Abolishing business rates not the answer, says Colliers

Colliers has said that “reform not abolition” of the business rates system is needed.

Rating experts at property agent Colliers have said that “reform not abolition” of the business rates system is needed.

The comments come after shadow chancellor Rachel Reeves said that Labour plans to abolish business rates, while speaking during the party's conference in September.

Labour is unlikely to explain how this would work this side of an election, but has hinted that a new system will be based on a valuation process, potentially with a mix of land and rental value.

Keir Starmer's party is also believed to be supporting the removal of downward transition following the next revaluation; an extension of small business rates relief to those whose premises have rateable values of up to £25,000, rather than £15,000 at present; and an extension of the 50% relief from April 2023 up to £110,000.

“While we would support Labour if it introduced significant reform to the current system, we would not support total abolition or any form of Land Value tax,” says John Webber, head of business rates at Colliers.

“These are all good aspects of reform of the system that we in the industry have been calling for for years and we would include a wider reform of reliefs and reforms to the appeals system. Labour does seem to be listening to businesses who have expressed their frustrations with the current system; cries that both the Conservative government (and Lib Dems when in coalition) have been ignoring.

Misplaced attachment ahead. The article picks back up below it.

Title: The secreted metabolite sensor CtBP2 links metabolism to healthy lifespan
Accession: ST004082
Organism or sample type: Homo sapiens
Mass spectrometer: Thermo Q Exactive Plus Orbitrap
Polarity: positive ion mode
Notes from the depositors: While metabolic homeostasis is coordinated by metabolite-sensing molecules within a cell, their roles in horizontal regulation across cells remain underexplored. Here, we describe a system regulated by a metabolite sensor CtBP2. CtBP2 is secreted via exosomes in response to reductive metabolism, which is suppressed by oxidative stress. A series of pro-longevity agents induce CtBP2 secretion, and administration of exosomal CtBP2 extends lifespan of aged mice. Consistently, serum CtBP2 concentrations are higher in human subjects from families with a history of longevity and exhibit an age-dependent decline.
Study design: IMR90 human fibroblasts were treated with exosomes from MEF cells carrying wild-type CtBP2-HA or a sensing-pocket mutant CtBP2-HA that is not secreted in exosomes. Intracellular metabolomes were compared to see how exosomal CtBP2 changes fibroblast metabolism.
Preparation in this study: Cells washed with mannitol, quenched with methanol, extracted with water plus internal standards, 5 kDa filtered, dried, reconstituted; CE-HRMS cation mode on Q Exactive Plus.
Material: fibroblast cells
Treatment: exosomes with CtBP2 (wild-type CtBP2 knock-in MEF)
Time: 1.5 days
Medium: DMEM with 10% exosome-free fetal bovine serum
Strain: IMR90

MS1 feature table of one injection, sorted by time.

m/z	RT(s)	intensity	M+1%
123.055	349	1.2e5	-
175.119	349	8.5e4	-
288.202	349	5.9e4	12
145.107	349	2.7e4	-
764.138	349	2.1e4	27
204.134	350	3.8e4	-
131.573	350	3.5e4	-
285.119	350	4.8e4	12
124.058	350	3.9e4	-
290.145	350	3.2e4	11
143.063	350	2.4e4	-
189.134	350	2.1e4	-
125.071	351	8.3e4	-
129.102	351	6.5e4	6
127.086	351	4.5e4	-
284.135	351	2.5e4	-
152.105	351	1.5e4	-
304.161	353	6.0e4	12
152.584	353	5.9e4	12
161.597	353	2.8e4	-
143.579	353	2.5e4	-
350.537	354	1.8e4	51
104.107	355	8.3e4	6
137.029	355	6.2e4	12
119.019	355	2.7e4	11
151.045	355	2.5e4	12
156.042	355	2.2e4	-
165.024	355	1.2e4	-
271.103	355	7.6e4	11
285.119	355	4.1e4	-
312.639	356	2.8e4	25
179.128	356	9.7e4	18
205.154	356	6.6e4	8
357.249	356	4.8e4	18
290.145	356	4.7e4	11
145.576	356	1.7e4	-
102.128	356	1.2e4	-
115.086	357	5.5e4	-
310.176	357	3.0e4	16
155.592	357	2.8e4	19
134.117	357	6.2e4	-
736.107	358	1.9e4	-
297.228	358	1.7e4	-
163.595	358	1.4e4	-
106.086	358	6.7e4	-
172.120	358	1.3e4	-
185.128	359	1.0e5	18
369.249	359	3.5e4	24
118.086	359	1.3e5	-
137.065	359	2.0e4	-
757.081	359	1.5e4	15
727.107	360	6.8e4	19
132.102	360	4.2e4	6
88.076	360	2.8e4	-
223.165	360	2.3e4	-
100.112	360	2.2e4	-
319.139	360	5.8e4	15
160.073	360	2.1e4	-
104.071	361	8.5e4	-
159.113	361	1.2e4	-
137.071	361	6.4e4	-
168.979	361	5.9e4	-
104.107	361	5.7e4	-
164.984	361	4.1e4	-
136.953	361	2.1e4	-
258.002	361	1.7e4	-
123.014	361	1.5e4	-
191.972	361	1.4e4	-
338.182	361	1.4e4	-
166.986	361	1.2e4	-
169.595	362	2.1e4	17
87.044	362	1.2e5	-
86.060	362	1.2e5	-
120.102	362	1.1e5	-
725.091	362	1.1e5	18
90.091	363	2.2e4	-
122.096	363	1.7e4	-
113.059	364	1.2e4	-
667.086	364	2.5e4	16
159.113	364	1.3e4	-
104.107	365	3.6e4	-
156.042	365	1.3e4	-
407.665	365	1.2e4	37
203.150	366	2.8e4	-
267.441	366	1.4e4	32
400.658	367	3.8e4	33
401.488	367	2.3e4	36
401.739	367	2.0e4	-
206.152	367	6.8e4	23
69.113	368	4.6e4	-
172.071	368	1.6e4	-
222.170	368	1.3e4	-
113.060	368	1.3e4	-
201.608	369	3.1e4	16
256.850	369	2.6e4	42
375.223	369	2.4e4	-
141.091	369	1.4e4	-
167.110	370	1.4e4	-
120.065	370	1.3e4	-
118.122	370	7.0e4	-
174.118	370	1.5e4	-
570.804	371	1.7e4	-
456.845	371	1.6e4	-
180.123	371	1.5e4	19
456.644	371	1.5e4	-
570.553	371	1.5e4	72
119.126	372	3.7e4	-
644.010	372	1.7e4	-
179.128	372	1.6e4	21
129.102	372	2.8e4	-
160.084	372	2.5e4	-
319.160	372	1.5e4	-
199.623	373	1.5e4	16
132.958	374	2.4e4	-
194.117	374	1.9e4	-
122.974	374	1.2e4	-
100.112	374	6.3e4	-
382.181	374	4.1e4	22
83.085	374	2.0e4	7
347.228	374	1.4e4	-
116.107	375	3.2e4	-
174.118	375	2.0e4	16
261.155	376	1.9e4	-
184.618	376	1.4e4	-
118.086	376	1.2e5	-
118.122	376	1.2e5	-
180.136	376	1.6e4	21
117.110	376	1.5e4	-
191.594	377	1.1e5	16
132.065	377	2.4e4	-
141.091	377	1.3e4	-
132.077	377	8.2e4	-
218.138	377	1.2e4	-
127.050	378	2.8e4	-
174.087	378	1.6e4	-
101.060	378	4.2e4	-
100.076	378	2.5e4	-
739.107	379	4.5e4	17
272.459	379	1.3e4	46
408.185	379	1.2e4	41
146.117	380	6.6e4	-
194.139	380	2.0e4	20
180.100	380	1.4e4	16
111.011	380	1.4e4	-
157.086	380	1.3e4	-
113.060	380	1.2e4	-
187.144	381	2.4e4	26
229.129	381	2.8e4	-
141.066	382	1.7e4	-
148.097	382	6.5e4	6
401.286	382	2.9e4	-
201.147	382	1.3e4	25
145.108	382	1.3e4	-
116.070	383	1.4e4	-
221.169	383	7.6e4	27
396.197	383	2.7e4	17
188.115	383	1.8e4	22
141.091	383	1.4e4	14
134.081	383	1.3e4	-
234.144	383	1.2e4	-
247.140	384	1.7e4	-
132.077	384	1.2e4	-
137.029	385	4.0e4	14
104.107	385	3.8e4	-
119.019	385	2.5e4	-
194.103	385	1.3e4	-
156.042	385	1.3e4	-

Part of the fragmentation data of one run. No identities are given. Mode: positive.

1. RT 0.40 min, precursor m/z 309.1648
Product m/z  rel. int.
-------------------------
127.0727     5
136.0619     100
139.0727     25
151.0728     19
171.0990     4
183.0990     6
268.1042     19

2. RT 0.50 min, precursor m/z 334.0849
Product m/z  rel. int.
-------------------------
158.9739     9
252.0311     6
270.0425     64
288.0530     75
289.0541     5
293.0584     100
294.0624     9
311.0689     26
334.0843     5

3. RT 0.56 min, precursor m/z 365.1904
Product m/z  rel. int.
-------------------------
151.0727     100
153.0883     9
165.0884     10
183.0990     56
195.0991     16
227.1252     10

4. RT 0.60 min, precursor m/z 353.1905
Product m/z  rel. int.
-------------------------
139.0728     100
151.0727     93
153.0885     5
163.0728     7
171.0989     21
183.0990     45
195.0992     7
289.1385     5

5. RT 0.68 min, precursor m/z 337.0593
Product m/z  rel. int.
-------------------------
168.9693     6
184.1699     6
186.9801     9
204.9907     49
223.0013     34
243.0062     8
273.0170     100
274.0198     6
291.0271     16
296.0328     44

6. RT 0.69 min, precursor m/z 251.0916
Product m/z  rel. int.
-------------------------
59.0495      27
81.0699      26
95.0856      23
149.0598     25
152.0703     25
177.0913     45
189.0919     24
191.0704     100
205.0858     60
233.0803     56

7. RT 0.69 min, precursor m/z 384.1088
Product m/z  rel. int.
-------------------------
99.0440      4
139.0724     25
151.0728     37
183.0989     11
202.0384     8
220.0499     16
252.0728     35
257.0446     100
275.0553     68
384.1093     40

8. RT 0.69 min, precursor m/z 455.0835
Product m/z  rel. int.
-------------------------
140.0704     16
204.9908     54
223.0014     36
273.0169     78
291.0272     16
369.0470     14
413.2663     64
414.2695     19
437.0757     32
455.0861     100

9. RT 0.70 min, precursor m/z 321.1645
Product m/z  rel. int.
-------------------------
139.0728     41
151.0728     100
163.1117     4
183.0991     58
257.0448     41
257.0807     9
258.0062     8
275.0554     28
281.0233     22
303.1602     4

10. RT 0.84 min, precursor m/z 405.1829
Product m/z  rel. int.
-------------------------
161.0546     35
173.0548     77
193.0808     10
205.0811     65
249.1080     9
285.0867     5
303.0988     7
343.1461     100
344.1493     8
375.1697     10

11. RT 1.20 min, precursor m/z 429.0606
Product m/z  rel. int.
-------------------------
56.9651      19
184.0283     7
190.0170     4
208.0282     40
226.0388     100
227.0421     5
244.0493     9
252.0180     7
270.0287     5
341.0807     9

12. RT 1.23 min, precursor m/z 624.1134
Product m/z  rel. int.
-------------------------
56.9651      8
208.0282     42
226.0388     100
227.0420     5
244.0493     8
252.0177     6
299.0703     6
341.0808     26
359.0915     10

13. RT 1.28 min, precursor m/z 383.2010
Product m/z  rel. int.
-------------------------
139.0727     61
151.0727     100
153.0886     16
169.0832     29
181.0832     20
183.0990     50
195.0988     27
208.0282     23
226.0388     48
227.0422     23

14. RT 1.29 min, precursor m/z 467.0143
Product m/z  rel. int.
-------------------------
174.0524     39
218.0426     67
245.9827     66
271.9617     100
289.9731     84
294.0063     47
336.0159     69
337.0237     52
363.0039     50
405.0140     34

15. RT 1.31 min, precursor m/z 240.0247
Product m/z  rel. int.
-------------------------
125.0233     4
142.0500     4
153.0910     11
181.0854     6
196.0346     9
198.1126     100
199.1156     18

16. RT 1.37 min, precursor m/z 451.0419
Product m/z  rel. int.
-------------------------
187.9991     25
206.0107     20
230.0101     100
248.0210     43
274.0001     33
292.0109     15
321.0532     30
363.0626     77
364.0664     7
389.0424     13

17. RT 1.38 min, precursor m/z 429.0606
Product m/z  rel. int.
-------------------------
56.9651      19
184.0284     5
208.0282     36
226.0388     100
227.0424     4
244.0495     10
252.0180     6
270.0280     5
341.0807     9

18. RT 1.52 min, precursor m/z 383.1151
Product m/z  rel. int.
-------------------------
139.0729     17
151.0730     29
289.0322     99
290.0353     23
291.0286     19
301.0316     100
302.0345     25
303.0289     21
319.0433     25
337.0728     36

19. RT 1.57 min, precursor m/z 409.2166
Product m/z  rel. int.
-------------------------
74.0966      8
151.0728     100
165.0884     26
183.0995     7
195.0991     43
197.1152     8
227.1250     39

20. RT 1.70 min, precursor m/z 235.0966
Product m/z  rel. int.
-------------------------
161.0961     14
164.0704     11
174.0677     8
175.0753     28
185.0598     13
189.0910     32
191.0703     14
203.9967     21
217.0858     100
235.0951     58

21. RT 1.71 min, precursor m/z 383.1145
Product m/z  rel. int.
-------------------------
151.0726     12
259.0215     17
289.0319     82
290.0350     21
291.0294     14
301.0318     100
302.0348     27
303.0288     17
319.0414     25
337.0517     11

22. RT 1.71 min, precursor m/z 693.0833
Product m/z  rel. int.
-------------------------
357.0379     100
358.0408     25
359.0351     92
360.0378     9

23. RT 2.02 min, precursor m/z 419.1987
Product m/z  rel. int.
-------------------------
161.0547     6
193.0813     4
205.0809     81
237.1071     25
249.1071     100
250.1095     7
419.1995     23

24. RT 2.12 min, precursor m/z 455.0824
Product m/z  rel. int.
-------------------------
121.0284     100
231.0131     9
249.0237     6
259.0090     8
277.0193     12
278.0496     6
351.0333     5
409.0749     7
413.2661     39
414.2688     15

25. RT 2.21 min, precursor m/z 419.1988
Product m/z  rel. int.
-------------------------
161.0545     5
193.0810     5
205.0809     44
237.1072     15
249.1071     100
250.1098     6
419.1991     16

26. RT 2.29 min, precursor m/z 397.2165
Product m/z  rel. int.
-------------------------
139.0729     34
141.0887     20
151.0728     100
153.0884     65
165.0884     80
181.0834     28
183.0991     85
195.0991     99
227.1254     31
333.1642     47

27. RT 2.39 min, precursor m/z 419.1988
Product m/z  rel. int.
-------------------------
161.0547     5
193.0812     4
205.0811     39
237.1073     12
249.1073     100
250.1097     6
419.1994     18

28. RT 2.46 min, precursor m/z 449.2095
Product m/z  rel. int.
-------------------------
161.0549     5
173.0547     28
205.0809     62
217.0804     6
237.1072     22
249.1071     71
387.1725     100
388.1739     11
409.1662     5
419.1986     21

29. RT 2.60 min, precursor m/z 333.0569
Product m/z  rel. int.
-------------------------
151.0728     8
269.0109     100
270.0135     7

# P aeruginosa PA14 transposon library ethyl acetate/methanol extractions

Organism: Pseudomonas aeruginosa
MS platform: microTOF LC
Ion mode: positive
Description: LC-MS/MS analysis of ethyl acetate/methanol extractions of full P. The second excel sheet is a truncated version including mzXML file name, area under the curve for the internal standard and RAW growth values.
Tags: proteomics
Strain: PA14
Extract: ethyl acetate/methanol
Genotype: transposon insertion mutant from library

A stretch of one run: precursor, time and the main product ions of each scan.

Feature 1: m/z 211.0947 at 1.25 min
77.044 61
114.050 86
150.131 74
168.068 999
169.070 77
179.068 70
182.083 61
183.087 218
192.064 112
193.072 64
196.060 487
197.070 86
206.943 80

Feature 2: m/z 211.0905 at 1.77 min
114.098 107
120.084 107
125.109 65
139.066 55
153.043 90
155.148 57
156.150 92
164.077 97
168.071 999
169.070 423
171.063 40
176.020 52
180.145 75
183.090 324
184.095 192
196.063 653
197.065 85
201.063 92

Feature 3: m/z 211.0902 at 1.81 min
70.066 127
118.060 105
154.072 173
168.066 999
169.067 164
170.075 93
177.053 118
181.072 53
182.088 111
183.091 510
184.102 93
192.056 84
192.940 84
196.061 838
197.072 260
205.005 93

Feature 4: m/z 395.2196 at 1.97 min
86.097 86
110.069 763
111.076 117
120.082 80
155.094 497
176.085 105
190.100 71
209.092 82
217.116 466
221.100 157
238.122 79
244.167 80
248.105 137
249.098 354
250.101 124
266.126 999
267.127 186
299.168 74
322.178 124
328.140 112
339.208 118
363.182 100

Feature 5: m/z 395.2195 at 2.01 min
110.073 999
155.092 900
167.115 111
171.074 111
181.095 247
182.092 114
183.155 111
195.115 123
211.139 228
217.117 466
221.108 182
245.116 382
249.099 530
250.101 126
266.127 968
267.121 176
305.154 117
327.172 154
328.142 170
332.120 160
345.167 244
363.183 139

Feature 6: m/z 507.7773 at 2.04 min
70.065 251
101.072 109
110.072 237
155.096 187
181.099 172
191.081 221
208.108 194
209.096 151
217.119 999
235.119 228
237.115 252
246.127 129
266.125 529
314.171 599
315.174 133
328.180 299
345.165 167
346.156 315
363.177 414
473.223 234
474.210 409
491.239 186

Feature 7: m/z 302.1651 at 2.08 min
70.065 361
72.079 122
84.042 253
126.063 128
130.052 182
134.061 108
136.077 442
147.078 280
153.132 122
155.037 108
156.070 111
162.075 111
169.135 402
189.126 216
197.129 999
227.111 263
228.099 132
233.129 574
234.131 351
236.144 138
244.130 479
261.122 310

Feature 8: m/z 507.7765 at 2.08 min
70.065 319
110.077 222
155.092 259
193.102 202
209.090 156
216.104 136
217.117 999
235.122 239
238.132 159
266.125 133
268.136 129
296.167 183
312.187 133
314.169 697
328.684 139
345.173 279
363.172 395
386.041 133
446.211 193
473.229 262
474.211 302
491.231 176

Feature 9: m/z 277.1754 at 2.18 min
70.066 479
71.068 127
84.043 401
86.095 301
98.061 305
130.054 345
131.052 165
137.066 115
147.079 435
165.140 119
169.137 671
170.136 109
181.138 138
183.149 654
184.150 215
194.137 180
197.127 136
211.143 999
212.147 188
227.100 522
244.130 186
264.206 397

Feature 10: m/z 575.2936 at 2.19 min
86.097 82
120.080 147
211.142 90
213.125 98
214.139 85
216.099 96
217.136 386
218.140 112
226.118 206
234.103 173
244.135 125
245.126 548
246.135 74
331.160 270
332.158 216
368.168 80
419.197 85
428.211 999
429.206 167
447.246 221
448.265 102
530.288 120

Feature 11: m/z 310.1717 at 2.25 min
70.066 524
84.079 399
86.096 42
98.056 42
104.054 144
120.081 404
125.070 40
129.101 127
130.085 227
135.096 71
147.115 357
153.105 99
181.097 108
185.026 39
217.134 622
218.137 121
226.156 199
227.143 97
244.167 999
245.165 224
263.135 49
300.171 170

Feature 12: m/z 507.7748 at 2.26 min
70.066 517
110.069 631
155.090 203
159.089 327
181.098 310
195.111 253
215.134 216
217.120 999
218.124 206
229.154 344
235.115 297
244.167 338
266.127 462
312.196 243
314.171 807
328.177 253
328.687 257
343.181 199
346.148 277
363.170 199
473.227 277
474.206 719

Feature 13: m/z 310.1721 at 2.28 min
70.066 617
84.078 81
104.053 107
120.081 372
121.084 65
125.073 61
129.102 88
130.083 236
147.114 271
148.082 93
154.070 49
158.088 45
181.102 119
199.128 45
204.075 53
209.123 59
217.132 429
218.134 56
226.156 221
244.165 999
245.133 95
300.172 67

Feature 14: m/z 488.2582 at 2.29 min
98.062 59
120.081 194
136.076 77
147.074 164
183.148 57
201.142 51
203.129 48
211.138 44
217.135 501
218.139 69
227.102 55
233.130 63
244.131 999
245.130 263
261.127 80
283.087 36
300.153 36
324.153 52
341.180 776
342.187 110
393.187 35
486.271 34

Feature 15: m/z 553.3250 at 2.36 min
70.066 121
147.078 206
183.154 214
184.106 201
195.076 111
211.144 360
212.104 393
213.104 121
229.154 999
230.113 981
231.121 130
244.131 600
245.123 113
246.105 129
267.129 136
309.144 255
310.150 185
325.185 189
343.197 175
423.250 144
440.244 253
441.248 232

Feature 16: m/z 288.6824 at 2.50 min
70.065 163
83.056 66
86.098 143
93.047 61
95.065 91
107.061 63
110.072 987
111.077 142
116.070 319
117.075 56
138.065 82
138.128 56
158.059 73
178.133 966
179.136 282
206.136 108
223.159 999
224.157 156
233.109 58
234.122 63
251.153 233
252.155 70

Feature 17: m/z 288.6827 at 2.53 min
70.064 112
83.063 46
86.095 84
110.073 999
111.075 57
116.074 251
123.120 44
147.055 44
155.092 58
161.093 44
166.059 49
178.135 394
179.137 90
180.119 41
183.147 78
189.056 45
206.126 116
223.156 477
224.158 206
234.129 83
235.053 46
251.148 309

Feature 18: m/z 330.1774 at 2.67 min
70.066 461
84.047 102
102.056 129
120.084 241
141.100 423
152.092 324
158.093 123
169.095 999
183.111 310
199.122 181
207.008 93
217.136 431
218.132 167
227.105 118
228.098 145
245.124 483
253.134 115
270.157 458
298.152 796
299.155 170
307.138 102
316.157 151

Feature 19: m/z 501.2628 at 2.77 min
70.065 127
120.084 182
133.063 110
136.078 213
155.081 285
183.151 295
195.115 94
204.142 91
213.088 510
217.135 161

“However, if Labour is looking at a tax based on a valuation process (probably a mix of land and rental value), we do not think this would work, as the tax would probably be levied on landlords. Business rates were set up to pay for the amenities and services that businesses use in the community so there should surely be no dispute that such businesses should pay something for these services.

Colliers’ view is that the current business rates system must certainly be radically reformed, but not thrown out altogether.

“We agree we need to look at other means of shoring up the tax take, but we are not in any way in favour of a total abolition of business rates – a tax which provides £26bn net to the exchequer. Business rates as a tax has been around for 400 years. It’s only the last 20 that it has been tinkered with so disastrously."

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